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PeoplesBank finances wind project Cooperative will install  

LUDLOW – With the importance of alternative energy sources growing at roughly the same pace as rising oil prices, PeoplesBank is teaming up with Massachusetts Municipal Wholesale Electric Co. to harness the wind.

The electric company’s Massachusetts Municipal Light Department Wind Energy Cooperative recently obtained $6.5 million in financing from PeoplesBank for a wind turbine project in the town of Princeton.

The two, 1.5 megawatt turbines will send power to the Princeton Municipal Light Department. The turbines replace Princeton’s previous eight-turbine wind farm that was dismantled in 2004 after 20 years of operation.

And in a separate project, Massachusetts Municipal Wholesale Electric, a non-profit that provides power and other services to the state’s municipal power systems, may buy a proposed wind farm in the Berkshire County town of Hancock.

That proposed wind farm will have 10, 1.5-megawatt turbines. One megawatt can power about 300 homes.

Glenn O. Steiger, general manager of Massachusetts Municipal Wholesale Electric Co., said the company would own the farm and send power to 15 of its member municipal power systems.

The municipal wholesale electric company and the Princeton Municipal Light Department formed the Massachusetts Municipal Light Department Wind Energy Cooperative in September to assist municipal utilities with the development and financing of wind energy projects.

Steiger said the wind energy cooperative was needed to create a more nimble vehicle to finance small wind projects.

The wholesale electric company goes through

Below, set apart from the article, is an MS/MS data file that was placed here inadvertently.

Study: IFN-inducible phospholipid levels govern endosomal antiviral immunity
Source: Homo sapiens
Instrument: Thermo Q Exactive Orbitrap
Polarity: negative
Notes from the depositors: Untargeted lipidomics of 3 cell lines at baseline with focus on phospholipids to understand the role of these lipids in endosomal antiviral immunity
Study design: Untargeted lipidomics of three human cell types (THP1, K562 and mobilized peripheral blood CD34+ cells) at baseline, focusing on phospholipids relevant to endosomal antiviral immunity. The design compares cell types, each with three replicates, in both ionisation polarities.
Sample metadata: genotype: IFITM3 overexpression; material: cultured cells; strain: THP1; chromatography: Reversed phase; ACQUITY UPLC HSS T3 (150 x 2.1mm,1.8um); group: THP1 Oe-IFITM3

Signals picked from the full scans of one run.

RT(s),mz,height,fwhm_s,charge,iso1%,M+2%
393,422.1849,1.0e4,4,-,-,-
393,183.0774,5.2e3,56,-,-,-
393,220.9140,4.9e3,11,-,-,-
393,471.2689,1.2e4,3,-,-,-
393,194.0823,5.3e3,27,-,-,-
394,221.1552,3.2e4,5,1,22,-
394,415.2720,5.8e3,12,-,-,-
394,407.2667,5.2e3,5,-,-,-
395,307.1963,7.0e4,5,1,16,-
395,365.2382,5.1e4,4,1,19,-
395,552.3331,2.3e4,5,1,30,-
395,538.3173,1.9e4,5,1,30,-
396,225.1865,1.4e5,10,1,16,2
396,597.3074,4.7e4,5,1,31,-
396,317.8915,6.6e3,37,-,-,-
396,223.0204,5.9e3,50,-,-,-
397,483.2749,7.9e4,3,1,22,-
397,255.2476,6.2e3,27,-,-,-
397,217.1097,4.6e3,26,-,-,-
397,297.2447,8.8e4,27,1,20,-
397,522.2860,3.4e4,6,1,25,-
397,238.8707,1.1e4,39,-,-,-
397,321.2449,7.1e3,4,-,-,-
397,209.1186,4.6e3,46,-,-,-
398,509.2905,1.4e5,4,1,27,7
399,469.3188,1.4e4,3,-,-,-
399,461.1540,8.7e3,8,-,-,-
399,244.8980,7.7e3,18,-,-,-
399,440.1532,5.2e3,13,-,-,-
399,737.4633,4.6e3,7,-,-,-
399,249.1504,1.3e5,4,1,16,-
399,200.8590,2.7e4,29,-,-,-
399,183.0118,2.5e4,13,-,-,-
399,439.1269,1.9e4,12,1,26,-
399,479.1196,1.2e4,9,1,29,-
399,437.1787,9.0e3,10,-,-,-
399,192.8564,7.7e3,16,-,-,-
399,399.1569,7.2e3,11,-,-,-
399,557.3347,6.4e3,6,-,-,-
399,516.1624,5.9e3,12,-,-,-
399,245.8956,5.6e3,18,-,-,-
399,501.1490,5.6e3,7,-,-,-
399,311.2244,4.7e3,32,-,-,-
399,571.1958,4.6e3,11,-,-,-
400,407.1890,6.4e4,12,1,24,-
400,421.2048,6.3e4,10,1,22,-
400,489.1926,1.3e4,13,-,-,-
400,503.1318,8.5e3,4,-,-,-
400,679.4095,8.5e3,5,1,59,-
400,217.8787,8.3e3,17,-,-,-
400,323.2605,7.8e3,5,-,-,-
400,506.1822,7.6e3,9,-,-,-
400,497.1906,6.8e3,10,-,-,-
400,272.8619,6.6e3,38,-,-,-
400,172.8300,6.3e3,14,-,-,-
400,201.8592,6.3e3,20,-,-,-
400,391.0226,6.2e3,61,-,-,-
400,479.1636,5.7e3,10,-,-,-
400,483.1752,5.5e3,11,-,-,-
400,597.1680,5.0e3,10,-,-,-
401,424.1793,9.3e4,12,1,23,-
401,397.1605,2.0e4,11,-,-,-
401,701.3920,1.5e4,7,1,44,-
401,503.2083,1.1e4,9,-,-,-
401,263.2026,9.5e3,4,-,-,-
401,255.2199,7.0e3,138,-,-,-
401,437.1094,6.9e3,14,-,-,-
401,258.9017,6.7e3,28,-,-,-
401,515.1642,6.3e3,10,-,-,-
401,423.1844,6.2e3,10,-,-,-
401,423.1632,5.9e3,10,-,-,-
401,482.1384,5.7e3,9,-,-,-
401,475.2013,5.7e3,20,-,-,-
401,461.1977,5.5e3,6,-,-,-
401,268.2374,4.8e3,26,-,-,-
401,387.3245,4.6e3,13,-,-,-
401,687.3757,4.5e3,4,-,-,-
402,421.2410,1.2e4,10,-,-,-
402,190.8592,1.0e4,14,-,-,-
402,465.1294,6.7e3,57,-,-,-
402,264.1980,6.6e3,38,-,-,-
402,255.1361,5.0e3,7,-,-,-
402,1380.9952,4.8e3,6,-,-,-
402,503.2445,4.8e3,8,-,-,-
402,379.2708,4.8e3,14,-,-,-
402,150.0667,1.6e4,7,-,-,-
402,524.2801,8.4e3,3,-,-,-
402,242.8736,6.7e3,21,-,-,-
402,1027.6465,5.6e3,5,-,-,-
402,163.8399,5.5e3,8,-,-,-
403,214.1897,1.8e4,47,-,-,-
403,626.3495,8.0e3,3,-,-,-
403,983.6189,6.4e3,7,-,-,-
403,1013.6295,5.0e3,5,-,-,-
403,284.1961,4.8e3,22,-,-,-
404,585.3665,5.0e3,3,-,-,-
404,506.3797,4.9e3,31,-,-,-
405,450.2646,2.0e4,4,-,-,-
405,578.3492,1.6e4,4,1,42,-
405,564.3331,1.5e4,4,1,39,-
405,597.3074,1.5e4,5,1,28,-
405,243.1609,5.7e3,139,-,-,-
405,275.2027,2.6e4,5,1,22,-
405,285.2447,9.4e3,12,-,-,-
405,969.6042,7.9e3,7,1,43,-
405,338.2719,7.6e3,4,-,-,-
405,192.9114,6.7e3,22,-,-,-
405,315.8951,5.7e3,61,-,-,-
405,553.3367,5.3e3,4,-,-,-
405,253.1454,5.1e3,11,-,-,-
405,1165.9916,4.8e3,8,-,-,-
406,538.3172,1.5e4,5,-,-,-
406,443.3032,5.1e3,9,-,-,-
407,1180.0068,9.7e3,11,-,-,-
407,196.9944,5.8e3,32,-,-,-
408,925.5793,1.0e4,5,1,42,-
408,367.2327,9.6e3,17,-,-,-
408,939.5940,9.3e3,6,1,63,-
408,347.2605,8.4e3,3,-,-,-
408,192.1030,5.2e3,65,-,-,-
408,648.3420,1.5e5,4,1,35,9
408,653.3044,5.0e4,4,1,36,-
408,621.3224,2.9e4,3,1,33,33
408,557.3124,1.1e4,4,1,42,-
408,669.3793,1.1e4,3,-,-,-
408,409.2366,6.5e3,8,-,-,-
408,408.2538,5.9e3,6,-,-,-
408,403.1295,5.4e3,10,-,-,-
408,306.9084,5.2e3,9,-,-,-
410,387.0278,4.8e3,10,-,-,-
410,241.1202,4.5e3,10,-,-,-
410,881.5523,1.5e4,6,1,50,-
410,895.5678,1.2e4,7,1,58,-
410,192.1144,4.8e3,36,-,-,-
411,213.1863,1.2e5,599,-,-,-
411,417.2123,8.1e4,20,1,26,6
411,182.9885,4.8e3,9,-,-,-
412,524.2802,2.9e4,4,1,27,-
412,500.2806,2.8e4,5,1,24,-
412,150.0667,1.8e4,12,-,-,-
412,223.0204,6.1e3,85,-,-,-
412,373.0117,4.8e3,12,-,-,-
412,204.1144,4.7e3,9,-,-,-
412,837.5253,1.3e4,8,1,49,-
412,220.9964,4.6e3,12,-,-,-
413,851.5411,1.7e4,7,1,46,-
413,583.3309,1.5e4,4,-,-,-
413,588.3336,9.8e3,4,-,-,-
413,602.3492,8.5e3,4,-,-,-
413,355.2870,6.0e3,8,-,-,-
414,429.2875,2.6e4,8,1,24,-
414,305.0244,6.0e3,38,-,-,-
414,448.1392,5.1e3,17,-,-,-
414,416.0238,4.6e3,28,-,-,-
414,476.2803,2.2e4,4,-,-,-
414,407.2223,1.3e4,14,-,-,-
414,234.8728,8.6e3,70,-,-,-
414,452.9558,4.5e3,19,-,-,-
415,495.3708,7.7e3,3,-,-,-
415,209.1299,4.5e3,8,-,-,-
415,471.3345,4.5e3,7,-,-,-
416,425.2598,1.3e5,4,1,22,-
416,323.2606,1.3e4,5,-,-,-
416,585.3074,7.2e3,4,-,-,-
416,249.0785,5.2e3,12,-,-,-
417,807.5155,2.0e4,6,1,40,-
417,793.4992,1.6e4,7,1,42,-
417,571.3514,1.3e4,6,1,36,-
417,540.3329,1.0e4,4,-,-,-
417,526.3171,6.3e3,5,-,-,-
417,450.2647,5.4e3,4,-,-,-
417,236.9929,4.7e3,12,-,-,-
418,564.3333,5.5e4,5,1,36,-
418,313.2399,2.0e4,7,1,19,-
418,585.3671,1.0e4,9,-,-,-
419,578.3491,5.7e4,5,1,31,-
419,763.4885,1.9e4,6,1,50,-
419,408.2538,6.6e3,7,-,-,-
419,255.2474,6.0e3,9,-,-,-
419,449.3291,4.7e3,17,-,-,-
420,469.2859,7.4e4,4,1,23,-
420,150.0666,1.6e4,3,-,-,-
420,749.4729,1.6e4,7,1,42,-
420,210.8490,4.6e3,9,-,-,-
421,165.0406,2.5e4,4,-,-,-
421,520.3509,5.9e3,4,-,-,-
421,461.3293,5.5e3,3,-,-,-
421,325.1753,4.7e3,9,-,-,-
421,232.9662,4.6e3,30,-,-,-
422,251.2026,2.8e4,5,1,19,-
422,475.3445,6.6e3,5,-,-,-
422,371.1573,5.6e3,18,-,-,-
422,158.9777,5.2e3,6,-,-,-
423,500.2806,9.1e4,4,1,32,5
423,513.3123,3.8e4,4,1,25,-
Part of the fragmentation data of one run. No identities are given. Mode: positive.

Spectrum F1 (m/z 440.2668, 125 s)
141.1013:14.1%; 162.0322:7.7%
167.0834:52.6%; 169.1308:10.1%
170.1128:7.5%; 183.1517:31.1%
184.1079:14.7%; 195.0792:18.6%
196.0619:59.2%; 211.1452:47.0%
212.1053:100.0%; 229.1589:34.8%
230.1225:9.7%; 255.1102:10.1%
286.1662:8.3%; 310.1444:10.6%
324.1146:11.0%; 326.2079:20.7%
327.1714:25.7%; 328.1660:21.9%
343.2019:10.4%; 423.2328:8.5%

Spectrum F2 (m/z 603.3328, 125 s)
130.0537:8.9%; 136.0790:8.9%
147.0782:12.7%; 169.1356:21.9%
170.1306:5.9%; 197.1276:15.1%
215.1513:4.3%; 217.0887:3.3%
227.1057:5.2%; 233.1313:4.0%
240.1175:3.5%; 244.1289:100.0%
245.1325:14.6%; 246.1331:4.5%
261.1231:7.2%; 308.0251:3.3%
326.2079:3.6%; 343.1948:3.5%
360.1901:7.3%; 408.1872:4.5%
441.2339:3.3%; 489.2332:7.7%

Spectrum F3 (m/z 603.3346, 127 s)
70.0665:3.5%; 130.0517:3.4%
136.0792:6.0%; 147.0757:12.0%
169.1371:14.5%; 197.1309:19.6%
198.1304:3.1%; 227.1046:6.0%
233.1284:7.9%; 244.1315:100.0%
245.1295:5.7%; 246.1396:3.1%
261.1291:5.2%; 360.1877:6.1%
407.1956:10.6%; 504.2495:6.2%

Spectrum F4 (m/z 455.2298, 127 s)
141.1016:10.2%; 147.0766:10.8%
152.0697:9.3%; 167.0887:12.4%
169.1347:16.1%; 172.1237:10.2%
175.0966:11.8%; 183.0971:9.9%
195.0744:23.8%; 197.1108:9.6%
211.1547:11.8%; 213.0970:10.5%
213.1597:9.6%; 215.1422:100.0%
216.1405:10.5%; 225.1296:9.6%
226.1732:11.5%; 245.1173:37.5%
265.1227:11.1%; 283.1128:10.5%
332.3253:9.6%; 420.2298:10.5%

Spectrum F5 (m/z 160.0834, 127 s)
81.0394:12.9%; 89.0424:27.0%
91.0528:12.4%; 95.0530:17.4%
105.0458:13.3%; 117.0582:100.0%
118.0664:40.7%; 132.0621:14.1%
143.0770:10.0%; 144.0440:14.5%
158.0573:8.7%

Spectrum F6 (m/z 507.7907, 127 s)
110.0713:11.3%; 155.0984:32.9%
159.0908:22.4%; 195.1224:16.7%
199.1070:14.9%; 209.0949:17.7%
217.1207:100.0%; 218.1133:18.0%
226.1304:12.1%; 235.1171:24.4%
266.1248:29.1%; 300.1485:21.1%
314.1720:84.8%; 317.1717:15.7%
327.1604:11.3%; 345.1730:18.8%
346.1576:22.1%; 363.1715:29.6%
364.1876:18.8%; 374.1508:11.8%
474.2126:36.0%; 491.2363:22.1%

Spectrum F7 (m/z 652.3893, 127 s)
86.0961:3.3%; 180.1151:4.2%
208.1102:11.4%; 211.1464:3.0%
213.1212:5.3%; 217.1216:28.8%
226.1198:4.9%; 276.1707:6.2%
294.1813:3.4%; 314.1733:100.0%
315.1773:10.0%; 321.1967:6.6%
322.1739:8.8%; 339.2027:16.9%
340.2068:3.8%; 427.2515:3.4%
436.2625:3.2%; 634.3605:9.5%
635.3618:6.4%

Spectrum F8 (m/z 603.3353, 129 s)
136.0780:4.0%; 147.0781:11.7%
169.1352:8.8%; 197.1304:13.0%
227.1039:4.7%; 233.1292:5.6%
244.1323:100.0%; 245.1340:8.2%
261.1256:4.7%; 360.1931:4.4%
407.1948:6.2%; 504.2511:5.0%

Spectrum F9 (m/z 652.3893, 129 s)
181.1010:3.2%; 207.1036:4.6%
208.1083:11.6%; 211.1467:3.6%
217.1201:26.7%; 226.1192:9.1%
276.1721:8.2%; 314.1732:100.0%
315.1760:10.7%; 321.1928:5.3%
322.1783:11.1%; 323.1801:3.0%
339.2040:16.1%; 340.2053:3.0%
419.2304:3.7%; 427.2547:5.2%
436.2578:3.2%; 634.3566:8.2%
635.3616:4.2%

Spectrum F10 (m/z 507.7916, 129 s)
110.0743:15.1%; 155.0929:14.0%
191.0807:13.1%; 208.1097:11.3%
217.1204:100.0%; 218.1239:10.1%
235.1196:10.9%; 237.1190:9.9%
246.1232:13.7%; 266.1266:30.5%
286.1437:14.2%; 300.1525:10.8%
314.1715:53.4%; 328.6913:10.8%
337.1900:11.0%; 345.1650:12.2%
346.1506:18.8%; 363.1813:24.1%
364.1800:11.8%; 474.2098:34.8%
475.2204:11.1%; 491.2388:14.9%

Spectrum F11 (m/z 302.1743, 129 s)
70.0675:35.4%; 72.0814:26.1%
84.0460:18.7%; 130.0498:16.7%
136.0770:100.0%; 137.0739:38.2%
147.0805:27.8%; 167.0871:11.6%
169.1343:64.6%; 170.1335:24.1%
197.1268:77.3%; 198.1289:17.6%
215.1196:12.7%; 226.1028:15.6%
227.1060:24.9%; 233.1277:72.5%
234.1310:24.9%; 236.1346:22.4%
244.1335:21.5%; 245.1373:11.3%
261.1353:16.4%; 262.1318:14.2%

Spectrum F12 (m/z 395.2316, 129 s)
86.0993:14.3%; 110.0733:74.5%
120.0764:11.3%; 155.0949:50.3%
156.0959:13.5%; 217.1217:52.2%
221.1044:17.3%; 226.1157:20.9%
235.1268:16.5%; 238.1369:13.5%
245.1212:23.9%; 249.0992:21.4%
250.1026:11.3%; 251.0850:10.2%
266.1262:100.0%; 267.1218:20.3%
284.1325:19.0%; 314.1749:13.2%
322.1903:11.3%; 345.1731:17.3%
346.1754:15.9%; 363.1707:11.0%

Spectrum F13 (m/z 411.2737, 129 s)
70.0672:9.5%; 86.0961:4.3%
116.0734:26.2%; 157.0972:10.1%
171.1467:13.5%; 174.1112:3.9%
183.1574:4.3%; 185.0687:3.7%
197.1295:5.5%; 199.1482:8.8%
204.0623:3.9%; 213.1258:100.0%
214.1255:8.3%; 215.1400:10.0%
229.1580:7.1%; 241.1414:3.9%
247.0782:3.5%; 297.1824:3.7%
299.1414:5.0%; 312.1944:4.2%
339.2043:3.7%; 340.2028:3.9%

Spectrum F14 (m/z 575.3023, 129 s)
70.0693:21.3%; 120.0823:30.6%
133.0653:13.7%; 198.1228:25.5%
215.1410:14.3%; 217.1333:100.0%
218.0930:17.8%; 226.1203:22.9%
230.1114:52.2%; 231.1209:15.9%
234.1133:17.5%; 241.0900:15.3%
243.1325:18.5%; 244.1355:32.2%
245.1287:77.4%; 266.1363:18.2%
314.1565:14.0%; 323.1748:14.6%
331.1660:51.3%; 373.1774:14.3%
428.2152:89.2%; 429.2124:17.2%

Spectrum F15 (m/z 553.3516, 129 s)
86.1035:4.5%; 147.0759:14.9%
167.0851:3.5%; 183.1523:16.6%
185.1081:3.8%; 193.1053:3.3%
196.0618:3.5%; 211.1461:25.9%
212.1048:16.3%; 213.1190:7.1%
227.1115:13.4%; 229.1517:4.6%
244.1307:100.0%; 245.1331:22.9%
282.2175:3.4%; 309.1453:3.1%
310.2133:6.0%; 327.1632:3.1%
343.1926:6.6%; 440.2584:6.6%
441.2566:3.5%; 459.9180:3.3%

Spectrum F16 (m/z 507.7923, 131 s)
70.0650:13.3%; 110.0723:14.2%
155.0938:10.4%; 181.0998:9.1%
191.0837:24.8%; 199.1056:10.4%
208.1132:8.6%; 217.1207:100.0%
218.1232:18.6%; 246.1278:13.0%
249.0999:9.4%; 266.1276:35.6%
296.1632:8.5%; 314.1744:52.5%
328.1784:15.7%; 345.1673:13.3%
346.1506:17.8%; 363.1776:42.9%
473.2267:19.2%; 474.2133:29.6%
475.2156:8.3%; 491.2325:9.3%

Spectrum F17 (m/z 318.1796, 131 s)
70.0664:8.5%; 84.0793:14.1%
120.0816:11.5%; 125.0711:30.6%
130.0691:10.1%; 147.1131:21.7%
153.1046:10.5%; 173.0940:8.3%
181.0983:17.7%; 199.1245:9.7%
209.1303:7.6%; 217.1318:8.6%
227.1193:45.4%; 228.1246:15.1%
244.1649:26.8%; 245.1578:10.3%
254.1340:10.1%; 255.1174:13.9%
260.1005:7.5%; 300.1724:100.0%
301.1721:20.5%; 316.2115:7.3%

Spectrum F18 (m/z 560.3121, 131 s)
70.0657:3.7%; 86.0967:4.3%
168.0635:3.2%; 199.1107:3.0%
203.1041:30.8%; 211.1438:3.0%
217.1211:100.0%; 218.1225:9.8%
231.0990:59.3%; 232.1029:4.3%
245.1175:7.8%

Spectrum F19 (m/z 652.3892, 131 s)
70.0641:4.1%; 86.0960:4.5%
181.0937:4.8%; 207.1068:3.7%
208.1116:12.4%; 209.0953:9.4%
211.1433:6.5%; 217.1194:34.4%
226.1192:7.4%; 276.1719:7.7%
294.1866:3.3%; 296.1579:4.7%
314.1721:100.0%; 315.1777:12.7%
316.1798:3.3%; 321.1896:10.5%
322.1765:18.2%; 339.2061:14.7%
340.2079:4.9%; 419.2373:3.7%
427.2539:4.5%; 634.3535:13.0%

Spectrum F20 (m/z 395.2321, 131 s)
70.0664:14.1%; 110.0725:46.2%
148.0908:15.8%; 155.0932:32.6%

long-term bonding to finance its projects, such as the proposed $300 million, 280- megawatt power plant at Stony Brook, the company’s Ludlow campus.

The one-, two- and three-turbine wind projects are “not significant in terms of the generating projects we’d normally be dealing with,” Steiger said. “It’s quicker to do it through a co-op rather than go out through long-term bonding.”

PeoplesBank, a 112-year-old bank based in Holyoke, and the municipal wholesale electric company have worked together previously on some other credit transactions, Steiger said.

While it’s not hard to find institutions to handle financing for renewable energy projects in general, Steiger said it is more difficult to find financial institutions to deal with small projects.

“If you have a one- or two-turbine project, that’s relatively small in terms of wind farms. Because of that, it becomes a little bit more niche financing,” he said.

Douglas A. Bowen, the bank’s president, said PeoplesBank has two commercial lenders who developed some expertise in renewable energy projects after handling a $6 million loan to Holyoke Gas & Electric in 2003 to upgrade some hydroelectric equipment.

Wind energy and hydroelectric power are moving into the mainstream as they become more established and cost-effective, so lending to those projects is becoming less radical and more conventional, Bowen said.

“Wind is the fastest-growing source of electricity in the nation, so it’s establishing itself,” he said.

Because it’s a much costlier project at about $40 million, MMWEC will form a separate co-op to finance the Hancock wind farm through bonding.